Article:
MINI REVIEW article
Phosphatase Wip1 in Immunity: An Overview and Update
- 1Department of General Surgery, Affiliated Drum Tower Hospital of Nanjing University Medical School, Nanjing, China
- 2Transplantation Biology Research Division, Institute of Zoology, Chinese Academy of Sciences, Beijing, China
- 3Department of Rehabilitation Medicine, PLA Army General Hospital, Beijing, China
- 4Department of General Surgery, PLA Army General Hospital, Beijing, China
Wild-type p53-induced phosphatase 1 (Wip1) is a newly identified serine/threonine phosphatase, which belongs to the PP2C family. Due to its involvement in stress-induced networks and overexpression in human tumors, primary studies have mainly focused on the role of Wip1 in tumorigenesis. It now has also been implicated in regulating several other physiological processes such as organism aging and neurogenesis. Recent evidence highlights a new role of Wip1 in controlling immune response through regulating immune cell development and function, as well as through the interplay with inflammatory signaling pathways such NF-κB and p38 mitogen-activated protein kinase. In this short review, we will give an overview of Wip1 in immunity to better understand this important phosphatase.
Wild-type p53-induced phosphatase 1 (Wip1), which is a member of the PP2C (the type 2C family of protein phosphatases) family of phosphatases, is emerging as a direct p53 target in response to stresses (1). Based on the critical role of p53 in regulating tumor development, previous studies mainly focused on the role of Wip1 in controlling tumor transformation (2) and found that Wip1 can regulate tumorigenesis through attenuating several stress-induced kinases activities (3). With newly emerging functions of Wip1 identified, more and more recent studies also suggested the critical role of Wip1 in a wide range of conditions such as aging (4) and adult neurogenesis (2). Since Wip1-deficient mice presented abnormal lymphoid tissue structure and increased susceptibility to pathogens (5), the role of Wip1 in regulating immunity has also been investigated. In this review, we will give a brief introduction of Wip1 in regulating several signaling pathway networks in the context of immunity to deepen our knowledge on this important phosphatase.
An Overview of Phosphatase Wip1
Wip1 was discovered in 1997 by Fiscella and is a direct p53 target, which is rapidly induced by ionizing radiation in p53-positive cells (1). Primary studies focused on the role of Wip1 in DNA damage repair and suggested that Wip1 serves as a negative feedback regulator for DNA damage checkpoints (6–8). Several key molecules within the DNA-damage response network have been shown to be direct targets of Wip1 including p38 mitogen-activated protein kinase (MAPK) (7), ataxia-telangiectasia mutated (ATM) (8, 9), and cell cycle checkpoint kinase 2 (10). It is also suggested that Wip1 is required for controlling H2A histone family in several cell lines after DNA damage in vitro (11–13). Since the function of DNA damage checkpoints is to preserve the genomic fidelity of proliferating cells and to prevent cellular transformation (6), the possible role of Wip1 in tumorigenesis is further studied. Wip1 deficiency can lead to the activation of p53, which plays a critical role in tumor suppression and the enhanced ATM/p53-mediated apoptosis (14), thereby resulting in significantly attenuated tumorigenesis in two tumor models including c-myc-induced lymphoma (14, 15) and adenomatosis polyposis coli (Min) intestinal tumorigenesis (3). The deletion of Wip1 can also protect mice from mammary tumorigenesis in MMTV-Erbb2 and MMTV-HRAS1 mice in a p38 MAPK-dependent manner (16, 17). Moreover, other types of oncogenes such as products of Cdkn2a gene, p16lnk4a, and p19arf are also elevated in the absence of Wip1 and promote tumor suppression in mammary gland tumors. Consistent with these results, overexpression of Wip1 was reported in many human cancers (2). All these results further support the role of Wip1 in regulating tumorigenesis. Interestingly, Wip1 overexpression in mice does not lead to spontaneous tumor appearance (18), and Wip1 overexpression in the mammary gland epithelium is also not sufficient to induce cancer (2, 19). Therefore, Wip1 may actually not act as a cancer-initiating oncogene on its own but provides advantages for tumor development through its function on multiple target molecules. Despite substantial evidence over the last decade that defines Wip1 as an onco-protein, recent studies have also shed lights on the role of Wip1 in regulating other normal and/or pathophysiological process due to its wide range of substrates, such as autophagy (20), aging (21), adult neurogenesis (4), and liver regeneration (22).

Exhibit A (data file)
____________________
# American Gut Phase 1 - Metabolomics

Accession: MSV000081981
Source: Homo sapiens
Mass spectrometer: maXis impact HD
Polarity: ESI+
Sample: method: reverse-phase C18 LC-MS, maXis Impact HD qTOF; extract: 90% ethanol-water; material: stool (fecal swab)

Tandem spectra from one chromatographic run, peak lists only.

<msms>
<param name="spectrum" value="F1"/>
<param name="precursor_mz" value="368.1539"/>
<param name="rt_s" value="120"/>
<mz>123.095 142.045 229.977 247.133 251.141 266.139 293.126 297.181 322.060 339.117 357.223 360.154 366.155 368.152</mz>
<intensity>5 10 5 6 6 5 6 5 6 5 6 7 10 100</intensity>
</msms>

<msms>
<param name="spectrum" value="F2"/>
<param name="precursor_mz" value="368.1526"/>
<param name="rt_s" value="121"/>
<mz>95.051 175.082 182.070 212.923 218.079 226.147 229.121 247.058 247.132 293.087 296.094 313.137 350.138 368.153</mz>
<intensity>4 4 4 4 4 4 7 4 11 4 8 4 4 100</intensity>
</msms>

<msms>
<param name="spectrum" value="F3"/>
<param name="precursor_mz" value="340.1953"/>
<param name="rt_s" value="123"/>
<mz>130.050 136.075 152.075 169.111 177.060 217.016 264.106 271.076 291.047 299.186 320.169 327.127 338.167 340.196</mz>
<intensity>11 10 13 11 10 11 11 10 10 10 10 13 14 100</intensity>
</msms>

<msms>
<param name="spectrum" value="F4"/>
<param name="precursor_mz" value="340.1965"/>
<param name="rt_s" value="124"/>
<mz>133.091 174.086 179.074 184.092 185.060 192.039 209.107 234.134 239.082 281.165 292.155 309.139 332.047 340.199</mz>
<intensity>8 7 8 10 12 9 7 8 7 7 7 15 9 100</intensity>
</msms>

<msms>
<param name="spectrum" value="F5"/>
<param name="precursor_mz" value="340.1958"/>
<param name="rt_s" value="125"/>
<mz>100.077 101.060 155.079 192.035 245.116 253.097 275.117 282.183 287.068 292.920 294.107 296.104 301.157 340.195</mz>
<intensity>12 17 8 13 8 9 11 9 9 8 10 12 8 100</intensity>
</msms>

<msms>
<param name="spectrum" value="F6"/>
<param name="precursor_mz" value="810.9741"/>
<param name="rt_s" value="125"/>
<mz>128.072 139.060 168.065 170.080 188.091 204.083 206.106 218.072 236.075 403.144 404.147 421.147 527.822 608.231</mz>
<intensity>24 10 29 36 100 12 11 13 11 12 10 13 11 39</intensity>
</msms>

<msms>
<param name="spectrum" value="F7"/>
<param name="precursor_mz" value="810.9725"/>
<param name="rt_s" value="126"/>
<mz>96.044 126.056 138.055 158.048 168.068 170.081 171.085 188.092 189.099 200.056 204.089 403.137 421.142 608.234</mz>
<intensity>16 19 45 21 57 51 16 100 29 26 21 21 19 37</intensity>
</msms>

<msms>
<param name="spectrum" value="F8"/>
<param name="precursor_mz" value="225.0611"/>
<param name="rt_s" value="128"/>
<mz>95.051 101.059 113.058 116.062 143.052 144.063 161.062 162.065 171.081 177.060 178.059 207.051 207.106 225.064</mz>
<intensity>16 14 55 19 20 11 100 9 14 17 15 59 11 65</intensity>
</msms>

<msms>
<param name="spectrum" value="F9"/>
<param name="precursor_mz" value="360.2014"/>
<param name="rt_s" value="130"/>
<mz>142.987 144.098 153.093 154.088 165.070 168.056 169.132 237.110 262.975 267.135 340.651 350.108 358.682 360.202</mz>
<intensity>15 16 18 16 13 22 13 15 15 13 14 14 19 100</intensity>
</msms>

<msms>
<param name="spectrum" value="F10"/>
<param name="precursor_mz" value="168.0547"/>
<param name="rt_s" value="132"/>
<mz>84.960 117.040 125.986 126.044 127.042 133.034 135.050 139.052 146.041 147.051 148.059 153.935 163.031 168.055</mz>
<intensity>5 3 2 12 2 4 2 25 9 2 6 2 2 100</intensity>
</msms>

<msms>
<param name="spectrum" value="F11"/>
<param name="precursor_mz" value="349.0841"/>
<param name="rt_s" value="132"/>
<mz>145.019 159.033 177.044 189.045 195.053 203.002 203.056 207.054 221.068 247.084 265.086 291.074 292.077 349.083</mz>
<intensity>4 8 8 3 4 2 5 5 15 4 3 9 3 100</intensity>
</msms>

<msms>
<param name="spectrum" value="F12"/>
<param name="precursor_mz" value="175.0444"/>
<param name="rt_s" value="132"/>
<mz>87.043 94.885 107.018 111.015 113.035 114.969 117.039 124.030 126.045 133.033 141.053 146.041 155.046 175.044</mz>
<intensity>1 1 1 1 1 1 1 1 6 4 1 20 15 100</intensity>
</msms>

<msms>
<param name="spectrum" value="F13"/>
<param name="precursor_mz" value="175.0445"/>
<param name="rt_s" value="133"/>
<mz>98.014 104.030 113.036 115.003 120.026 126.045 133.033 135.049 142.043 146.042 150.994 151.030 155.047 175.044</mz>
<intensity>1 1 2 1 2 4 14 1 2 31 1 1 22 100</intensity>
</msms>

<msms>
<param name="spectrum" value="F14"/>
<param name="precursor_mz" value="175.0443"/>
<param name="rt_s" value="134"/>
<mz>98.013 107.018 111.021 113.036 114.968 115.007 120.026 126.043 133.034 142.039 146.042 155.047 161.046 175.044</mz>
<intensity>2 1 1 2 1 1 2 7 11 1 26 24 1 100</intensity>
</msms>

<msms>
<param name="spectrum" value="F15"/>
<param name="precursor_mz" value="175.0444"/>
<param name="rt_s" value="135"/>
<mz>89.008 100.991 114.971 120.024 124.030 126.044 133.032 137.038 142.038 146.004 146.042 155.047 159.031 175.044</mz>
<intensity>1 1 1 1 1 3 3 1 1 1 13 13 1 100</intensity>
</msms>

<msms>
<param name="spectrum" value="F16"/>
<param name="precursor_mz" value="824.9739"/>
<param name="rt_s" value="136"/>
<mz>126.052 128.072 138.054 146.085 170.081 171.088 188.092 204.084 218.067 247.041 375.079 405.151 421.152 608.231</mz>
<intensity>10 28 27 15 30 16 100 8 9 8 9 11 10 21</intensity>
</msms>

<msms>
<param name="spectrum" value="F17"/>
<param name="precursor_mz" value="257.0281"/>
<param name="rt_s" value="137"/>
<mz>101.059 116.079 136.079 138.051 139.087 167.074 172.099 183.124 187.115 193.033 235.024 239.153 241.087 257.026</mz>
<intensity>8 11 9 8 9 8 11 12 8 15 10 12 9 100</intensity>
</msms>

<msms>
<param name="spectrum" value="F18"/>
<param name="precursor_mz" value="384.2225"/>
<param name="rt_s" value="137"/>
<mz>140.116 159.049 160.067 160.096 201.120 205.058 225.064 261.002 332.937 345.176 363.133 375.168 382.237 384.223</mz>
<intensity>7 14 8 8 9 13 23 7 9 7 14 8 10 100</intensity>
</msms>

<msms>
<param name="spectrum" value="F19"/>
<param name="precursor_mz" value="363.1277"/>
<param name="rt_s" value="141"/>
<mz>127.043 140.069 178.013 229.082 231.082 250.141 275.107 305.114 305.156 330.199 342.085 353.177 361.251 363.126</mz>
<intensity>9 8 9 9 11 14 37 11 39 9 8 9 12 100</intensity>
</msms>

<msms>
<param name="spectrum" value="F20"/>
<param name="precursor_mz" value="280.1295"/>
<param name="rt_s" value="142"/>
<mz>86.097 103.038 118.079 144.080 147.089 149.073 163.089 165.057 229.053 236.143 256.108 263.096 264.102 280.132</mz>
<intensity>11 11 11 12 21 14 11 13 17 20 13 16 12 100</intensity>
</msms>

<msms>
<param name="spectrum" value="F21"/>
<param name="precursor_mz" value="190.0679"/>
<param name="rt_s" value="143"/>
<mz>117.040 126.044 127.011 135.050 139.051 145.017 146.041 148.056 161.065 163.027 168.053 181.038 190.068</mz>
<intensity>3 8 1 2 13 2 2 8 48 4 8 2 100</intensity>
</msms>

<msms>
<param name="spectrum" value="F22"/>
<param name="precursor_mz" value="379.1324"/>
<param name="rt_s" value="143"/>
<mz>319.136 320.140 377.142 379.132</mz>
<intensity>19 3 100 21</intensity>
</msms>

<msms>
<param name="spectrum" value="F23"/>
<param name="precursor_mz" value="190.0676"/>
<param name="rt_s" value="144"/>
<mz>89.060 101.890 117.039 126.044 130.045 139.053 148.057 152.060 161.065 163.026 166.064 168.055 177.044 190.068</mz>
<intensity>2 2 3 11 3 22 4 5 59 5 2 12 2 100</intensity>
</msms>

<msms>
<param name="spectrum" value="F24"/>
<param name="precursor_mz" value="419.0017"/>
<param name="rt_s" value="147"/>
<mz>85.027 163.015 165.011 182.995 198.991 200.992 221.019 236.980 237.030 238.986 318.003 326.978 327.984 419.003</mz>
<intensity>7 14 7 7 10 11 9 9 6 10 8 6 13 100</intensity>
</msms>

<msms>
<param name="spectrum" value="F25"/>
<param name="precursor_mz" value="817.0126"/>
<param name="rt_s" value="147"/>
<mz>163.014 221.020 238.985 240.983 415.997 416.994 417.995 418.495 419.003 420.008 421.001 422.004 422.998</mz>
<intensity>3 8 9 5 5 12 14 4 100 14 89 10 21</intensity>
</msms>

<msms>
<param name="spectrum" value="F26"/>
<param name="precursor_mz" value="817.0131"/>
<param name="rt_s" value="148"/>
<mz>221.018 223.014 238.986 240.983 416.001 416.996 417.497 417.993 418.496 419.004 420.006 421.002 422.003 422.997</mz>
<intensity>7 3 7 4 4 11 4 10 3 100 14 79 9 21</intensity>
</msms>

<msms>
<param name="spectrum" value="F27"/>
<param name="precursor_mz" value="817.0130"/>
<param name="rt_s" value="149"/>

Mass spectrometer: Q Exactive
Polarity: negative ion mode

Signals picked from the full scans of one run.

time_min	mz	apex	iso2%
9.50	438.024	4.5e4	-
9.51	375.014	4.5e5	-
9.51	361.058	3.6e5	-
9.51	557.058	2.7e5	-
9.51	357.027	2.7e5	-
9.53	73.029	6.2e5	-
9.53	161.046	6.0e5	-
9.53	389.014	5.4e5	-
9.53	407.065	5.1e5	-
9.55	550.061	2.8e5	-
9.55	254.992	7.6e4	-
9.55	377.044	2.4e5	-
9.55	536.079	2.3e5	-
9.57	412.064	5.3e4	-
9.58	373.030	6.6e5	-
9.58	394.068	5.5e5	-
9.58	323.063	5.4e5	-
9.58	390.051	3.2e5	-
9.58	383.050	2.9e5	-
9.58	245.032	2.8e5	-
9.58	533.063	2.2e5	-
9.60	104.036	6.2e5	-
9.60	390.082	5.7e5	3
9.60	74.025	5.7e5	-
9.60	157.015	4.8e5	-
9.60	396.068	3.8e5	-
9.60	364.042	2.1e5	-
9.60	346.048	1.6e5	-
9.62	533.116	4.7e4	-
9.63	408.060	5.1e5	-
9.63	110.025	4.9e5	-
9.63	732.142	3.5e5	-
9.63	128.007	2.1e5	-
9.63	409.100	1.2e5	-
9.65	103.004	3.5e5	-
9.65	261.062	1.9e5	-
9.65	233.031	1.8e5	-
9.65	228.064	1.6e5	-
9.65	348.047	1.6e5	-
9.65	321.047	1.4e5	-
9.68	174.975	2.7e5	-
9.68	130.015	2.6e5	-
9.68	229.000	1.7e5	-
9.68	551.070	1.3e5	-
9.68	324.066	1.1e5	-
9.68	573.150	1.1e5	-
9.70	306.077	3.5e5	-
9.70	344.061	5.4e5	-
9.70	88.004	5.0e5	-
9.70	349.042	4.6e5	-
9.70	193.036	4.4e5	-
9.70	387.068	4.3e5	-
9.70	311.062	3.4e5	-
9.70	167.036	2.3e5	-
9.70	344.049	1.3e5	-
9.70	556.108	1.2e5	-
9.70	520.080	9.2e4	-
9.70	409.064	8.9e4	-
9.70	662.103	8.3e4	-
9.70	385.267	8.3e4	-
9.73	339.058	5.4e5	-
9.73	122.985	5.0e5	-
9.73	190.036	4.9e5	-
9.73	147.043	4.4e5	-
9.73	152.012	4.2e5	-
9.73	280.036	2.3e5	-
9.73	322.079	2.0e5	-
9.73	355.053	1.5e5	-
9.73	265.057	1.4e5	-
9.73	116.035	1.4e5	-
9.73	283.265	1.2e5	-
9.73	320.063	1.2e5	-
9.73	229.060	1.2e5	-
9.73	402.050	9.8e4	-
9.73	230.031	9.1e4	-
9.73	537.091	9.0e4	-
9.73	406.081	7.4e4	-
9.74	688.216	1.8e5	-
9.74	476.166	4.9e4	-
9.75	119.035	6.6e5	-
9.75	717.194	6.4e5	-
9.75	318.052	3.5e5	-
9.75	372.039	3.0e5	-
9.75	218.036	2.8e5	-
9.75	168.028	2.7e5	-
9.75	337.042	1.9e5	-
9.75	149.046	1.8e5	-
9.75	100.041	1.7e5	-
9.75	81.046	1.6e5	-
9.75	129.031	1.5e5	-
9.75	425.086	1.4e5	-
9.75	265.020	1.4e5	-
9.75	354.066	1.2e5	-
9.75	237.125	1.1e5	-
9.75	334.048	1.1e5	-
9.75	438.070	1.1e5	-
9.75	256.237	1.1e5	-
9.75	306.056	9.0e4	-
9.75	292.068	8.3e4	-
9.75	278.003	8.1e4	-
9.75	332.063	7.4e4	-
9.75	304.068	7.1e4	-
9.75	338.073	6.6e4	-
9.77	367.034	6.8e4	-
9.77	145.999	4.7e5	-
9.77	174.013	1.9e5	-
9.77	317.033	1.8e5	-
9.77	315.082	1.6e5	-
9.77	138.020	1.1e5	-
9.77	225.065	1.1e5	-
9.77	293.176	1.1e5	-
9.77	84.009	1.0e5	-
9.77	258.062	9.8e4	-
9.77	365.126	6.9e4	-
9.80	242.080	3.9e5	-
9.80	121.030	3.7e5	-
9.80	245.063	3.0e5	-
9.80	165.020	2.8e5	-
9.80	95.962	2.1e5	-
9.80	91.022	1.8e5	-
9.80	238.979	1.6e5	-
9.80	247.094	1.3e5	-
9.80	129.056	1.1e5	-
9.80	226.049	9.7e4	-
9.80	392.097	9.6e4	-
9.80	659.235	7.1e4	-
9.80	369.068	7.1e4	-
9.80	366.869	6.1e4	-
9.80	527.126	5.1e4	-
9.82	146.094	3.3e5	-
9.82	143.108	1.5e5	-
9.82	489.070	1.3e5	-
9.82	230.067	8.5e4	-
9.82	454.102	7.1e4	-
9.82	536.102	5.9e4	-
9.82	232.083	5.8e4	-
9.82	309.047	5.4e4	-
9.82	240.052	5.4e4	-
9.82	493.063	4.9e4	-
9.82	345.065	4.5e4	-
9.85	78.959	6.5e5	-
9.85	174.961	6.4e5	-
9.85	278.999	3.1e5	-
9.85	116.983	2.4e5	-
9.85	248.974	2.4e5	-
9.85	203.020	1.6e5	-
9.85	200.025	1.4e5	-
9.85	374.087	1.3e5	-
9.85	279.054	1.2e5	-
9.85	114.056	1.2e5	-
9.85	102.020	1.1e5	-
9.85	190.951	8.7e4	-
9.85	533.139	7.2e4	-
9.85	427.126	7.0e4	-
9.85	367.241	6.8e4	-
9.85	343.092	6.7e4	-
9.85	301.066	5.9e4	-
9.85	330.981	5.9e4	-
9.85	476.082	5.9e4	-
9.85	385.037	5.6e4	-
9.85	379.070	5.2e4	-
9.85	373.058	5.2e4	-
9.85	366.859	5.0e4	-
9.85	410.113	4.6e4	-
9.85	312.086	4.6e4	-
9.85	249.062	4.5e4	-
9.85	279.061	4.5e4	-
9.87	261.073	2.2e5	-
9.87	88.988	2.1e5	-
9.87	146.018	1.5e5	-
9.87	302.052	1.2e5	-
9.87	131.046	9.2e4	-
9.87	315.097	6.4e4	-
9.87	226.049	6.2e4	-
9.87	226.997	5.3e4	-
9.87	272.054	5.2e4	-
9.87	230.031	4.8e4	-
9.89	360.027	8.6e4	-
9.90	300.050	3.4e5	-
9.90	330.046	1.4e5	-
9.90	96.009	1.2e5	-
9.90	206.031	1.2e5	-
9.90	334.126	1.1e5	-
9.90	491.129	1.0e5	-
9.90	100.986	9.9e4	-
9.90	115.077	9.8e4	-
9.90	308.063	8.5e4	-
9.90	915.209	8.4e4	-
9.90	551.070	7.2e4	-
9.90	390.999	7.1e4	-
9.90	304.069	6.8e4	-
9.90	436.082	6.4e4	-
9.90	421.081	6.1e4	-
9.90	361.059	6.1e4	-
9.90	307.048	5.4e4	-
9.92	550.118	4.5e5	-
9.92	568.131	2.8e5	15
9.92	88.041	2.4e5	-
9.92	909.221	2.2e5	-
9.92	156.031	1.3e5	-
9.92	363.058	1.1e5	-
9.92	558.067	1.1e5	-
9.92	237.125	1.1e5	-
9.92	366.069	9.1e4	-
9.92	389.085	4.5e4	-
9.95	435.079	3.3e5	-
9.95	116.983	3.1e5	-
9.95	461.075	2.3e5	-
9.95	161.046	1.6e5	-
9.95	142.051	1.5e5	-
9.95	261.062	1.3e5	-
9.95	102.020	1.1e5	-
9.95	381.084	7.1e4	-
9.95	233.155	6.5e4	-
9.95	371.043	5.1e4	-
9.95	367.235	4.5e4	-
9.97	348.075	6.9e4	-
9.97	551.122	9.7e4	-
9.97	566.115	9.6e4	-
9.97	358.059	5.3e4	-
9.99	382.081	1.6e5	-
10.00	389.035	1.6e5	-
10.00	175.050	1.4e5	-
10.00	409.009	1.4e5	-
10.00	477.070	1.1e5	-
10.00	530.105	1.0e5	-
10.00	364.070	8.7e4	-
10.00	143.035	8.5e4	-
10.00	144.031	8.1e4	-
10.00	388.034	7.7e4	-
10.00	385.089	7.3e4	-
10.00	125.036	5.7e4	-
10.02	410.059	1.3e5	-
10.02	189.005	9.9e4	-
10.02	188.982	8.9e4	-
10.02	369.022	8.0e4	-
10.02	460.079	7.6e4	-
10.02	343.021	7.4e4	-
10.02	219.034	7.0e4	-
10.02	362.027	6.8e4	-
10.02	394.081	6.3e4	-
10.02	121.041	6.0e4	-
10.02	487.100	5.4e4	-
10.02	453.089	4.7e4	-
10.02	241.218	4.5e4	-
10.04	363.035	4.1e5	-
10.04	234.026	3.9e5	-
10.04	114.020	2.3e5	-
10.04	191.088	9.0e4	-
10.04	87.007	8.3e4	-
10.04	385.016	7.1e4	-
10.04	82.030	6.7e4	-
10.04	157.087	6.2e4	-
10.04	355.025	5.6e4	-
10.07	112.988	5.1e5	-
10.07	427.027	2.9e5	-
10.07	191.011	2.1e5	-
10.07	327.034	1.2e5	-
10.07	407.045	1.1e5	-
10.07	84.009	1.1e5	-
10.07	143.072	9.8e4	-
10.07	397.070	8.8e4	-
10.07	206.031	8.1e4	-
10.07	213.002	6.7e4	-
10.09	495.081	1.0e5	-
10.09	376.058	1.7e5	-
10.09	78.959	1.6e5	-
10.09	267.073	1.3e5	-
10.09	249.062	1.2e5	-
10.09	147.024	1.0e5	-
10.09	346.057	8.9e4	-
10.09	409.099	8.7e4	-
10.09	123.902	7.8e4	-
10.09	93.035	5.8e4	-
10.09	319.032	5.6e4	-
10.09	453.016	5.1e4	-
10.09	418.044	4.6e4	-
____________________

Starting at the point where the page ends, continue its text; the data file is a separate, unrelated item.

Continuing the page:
The Role of Wip1 in Immunity
Wip1 in Immune Cell Development and Function
Our group has identified the critical role of Wip1 in mastering the development and function of neutrophils. The expression of Wip1 is gradually upregulated during the differentiation of myeloid precursors into mature neutrophils with the highest expression in resting mature neutrophils, and it can negatively regulate the generation and homeostasis of neutrophils in vivo (23). Wip1-deficient mice displayed severe neutrophilia caused by the accelerated development of neutrophils in the bone marrow and higher CXCR2 (CXC chemokine receptor, CXCR) expression both on immature and mature neutrophils in the bone marrow. Higher expression of CXCR2 and lower expression of CXCR4 discovered in Wip1-deficient mice can drive the release of neutrophils from the bone marrow into the blood (23). Further mechanism studies showed that Wip1 negatively modulates the differentiation and maturation of neutrophils in a p38 MAPK-signal transducers and activators of transcription (STAT) 1-dependent manner (23). Moreover, the bactericidal activities and migration capacity of neutrophils are also tightly controlled by Wip1. The expression of Wip1 in human and mouse neutrophils was downregulated quickly after challenged by bacterial infection and pro-inflammatory cytokines (24). The downregulated expression of Wip1 was negatively related to the inflammatory cytokine production and bactericidal activities of neutrophils in a p38 MAPK-STAT1- and nuclear transcription factor (NF)-κB-dependent manner (24). Due to the importance of Wip1 in regulating neutrophil development and function, we also suggested that targets on Wip1 might be a new therapeutic strategy for the treatment of inflammatory bowel diseases (25) and intestinal ischemia reperfusion injury (26).